These tasks that I'll share with you are essential to your business, no doubt about that. So why do I say you're bleeding money when you do them yourself? Cost of your time. Think about it. How much does your time really cost?
During the early stage of the business, business owners don't pay themselves for the tremendous work they do. They wait until the company makes a healthy profit (beyond break-even) before taking any salary.
I can agree with you that it's the best thing to do for your business to get the revenue generation started. But do you need to be spending your precious time doing tasks someone else or some app can do for you? Automating, delegating, or outsourcing will surely cost money, but not as much as the cost of your time.
Your time should be for revenue-generating activities that only you can do as the business owner. What are these revenue-producing activities?
These are 20% of the business activities that produce 80% of the result. This is the Pareto principle. A little bit of history here: an Italian economist named Vilfredo Pareto founded this 80/20 rule referring to his findings that 20% of the population controlled 80% of a nation's wealth. But he also found that this rule also applies to other areas in life, such as:
20% of the input creates 80% of the result.
20% of the workers produce 80% of the result.
20% of the customers create 80% of the revenue.
20% of the roads cause 80% of the crashes.
And on and on.
It'll be hard to ignore this principle. If you take time today to look at your financial statements versus your to-do-list and calendar, how does it seem to you? Are you using your time for the 20% of the business activities that will drive your results?
So, what are these trivial, non-revenue-generating activities that you should start automating, delegating, or outsourcing? Here you go:
20 Tasks You're Probably Doing Yourself That Make You Bleed Money
1. Scheduling meetings with clients and your team.
2. Planning social media posts.
3. Managing social media accounts—captioning, looking for photos, uploading, and engaging.
4. Searching freelancers or in-house hires.
5. Briefing freelancers on brand or editorial guidelines in preparation for a design or writing work.
6. On-boarding and training new hires.
7. Reading and sending emails.
8. Setting up online platforms such as a website, or accounts on Facebook, Instagram account, Linked-In Page, YouTube, Reddit, a CRM website, etc.
9. Doing further edits on videos, or images after they've been created by someone else—just to get them right.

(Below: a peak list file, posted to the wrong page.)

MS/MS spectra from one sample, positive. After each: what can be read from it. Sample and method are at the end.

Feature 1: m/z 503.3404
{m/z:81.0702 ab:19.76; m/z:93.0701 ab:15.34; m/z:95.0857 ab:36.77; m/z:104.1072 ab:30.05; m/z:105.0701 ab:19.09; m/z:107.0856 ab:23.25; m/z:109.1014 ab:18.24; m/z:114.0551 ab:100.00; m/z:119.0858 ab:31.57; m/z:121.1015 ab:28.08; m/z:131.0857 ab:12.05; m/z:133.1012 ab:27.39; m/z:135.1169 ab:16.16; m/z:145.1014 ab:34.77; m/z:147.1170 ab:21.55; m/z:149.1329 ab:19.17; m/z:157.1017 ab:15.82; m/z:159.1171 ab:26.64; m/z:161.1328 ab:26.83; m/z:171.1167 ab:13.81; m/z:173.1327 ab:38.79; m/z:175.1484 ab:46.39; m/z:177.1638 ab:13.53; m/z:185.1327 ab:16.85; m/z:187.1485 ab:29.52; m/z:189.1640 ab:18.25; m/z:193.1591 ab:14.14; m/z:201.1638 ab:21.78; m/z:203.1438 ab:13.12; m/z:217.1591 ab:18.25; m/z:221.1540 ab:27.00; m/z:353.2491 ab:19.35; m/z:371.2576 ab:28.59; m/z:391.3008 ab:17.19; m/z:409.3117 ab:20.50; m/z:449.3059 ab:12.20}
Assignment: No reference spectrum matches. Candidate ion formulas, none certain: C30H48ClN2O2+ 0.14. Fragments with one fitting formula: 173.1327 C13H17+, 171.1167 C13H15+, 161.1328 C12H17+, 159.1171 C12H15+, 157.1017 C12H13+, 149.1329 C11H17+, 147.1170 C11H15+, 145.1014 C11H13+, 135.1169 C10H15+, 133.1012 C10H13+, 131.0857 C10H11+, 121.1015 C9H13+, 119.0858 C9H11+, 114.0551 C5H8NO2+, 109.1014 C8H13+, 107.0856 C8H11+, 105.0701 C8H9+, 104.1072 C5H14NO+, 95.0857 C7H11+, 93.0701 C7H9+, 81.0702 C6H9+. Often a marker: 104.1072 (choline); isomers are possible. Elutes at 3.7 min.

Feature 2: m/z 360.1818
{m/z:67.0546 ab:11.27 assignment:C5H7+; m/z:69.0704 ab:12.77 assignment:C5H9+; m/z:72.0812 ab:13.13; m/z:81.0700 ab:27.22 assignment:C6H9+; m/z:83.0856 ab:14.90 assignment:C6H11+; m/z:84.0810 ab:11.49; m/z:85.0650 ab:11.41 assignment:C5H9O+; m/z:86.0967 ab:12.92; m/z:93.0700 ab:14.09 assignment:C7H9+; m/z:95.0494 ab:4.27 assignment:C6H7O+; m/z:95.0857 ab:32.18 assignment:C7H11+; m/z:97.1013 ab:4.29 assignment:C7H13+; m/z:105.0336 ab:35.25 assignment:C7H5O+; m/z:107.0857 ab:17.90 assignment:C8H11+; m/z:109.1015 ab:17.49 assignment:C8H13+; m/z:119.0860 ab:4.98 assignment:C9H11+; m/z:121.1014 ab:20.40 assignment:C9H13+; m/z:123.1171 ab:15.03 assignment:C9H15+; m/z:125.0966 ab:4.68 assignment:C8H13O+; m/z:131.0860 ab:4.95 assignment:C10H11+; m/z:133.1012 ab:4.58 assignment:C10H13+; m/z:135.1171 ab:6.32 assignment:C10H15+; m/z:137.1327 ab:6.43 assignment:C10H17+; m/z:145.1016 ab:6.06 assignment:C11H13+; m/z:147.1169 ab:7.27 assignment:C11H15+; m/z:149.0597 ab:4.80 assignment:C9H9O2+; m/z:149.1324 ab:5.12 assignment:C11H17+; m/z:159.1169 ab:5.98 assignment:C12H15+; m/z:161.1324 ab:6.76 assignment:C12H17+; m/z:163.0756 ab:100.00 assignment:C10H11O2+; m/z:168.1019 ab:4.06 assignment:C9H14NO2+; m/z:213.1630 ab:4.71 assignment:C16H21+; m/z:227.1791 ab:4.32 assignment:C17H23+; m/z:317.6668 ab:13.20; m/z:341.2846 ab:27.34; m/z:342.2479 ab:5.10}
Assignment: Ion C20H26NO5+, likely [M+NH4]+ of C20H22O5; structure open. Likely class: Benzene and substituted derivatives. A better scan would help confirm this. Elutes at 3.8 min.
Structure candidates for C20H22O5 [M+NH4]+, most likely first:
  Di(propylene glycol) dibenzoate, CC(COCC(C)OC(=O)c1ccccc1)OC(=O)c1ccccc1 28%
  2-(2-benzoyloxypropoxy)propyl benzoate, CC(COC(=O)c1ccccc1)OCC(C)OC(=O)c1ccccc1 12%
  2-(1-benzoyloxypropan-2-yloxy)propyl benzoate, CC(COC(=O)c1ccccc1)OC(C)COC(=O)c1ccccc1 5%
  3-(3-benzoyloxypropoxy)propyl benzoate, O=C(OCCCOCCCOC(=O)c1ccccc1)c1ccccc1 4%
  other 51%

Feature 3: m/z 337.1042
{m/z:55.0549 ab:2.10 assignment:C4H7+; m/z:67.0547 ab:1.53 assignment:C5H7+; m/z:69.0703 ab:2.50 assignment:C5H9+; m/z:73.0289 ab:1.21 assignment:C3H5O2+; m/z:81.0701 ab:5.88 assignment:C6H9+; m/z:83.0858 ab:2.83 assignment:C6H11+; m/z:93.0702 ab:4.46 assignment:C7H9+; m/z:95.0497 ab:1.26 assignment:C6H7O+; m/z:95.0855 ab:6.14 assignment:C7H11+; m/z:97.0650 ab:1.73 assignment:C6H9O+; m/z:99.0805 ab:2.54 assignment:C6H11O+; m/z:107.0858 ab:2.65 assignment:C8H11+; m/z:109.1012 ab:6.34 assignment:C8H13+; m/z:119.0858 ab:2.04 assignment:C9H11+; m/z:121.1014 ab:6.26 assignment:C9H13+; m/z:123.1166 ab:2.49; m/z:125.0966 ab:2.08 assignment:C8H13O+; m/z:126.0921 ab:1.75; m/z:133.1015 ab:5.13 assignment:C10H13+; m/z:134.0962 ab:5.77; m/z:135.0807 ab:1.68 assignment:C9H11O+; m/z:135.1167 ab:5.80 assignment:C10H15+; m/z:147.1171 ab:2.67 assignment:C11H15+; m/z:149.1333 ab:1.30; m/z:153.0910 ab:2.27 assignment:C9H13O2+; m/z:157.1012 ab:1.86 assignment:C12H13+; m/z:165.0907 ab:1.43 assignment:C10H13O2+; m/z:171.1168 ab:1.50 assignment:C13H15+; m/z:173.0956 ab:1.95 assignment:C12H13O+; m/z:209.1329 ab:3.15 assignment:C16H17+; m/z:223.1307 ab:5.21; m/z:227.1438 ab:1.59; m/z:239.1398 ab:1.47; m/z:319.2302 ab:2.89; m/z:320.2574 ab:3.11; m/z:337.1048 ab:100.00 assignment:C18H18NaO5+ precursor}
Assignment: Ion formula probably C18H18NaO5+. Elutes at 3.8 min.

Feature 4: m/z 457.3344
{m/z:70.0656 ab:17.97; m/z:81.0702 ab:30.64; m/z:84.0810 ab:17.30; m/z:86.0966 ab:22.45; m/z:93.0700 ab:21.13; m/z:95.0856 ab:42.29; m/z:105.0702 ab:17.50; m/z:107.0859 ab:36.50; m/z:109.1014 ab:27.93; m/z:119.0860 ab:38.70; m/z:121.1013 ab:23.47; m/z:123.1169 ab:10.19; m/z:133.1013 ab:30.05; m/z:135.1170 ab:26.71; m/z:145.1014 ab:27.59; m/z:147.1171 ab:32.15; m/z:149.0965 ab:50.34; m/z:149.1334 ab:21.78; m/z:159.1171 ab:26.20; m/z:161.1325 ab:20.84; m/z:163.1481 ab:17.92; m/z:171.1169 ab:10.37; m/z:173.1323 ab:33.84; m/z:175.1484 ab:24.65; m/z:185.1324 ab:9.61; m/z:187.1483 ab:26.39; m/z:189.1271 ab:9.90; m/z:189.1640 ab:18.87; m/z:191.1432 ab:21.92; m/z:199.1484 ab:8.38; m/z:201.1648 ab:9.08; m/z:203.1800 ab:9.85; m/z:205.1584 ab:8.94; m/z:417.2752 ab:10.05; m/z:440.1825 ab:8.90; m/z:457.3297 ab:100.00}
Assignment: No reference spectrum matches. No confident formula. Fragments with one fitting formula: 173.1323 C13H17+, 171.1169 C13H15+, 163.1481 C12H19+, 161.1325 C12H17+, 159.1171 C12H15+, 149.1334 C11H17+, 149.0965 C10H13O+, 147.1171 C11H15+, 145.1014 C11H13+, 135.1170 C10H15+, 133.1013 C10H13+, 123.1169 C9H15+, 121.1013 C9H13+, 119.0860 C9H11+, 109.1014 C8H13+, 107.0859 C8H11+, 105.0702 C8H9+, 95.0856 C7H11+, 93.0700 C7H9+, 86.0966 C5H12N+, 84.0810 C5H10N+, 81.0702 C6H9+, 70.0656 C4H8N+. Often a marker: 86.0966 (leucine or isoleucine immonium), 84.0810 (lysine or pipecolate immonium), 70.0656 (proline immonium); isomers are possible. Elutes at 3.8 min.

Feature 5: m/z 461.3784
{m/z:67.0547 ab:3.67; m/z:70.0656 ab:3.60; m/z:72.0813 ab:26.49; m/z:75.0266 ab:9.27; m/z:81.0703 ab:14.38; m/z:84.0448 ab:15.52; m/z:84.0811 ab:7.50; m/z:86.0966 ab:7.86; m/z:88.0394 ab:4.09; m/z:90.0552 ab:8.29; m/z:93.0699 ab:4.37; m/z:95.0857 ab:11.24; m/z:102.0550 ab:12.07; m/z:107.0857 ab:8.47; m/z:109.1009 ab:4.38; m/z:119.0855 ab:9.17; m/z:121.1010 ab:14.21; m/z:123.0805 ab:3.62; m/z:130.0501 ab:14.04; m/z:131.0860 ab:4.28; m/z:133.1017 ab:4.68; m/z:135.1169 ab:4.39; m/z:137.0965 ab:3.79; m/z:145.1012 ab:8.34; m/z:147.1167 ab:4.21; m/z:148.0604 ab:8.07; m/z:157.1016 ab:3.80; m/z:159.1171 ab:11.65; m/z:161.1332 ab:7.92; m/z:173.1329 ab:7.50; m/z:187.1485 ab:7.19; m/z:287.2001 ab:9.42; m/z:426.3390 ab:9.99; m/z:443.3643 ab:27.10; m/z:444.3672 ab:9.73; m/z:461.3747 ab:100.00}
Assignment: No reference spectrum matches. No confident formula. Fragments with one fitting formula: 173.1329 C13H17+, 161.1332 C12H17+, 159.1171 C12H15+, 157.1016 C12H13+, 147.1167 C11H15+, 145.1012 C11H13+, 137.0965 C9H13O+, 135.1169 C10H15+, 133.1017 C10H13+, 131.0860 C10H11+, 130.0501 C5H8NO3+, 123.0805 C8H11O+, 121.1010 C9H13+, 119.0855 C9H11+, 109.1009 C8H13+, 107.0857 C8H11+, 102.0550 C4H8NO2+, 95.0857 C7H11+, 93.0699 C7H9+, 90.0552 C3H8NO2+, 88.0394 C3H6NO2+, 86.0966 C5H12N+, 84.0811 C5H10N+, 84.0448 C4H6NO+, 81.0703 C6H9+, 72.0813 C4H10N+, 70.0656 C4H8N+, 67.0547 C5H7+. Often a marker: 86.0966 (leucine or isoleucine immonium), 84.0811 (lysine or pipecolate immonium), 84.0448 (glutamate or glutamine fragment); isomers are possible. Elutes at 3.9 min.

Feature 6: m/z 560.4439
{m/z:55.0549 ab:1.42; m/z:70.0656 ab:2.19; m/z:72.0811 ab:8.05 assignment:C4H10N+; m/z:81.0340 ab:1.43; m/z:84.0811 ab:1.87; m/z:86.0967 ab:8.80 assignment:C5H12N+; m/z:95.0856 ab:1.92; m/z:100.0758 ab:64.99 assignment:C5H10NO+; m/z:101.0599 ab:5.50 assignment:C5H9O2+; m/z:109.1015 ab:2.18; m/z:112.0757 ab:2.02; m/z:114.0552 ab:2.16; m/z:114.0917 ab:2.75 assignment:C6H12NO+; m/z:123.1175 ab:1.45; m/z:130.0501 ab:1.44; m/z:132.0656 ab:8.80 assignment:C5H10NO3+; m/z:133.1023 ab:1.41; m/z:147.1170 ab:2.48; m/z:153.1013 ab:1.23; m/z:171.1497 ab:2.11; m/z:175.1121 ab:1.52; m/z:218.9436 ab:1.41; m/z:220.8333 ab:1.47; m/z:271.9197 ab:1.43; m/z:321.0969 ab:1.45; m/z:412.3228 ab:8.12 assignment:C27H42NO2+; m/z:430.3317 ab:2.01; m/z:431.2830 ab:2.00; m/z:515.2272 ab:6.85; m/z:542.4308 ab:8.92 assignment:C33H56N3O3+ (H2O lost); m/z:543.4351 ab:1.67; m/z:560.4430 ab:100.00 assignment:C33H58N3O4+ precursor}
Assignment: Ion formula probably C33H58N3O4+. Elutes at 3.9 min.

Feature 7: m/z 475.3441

10. Setting up and organizing files.
11. Researching and purchasing items for the office or for personal use.
12. Writing blog posts.
13. Creating systems and processes
14. Learning new software, application, or digital skill, hoping to teach your existing or future team about it.
15. Running errands.
16. Looking at analytics and stats.
17. Setting up logistics (computer, etc.) at meetings and events.
19. Providing corrections and edit requests to freelancers' or team members' outputs (e.g., copies, graphic design, presentations, programming, etc.)
20. Reviewing team members' performance for quarterly or semi-annual reviews.
And how much are these tasks costing you when you do them yourself?
To find out, think of your hourly rate. If you don't know this, think of how much you will be giving yourself as a salary if you were to hire yourself? If you still can't figure that out, what was your hourly salary in your previous job before you became an entrepreneur? And if you've never been employed before, what is the market rate for the service that you are performing? There has to be a rate.
Then for one week, using our free Entrepreneur's Log, enter the amount of time (in minutes) you're allotting to do these tasks.
Multiply the total # of hours you spend on these tasks with your hourly rate. You'll end up with the real cost of your time just for a week alone. You may not even be aware of the other activities that I have not listed down.
So, after finding out your cost that you have been incurring, what do you do? You have two options.
If you have a huge or unlimited capital for your business to keep it running on negative or below-target profits, then you should not be concerned. You can disregard your findings and continue with how you are running your business.
But if you have limited cash to support the early pre-revenue stage of your business, or not hitting your growth targets, or you're simply exhausted because of the amount of time you're putting in, sign up below to find out your possible next steps.
In our Entrepreneurs' What-to-Automate-Deletage-Outsource Checklist, we provide practical suggestions on how you can free up your time from doing these 20 tasks and more. You can take immediate action in many of them.
We love thriving economies. Our soul sister company, Giving is Social, has a mission to fight social issues, including poverty. And we all believe that key to that is flourishing businesses. So we genuinely want yours to succeed. All the best to you!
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Entrepreneurs’ What-to-Automate-Delegate-Outsource Checklist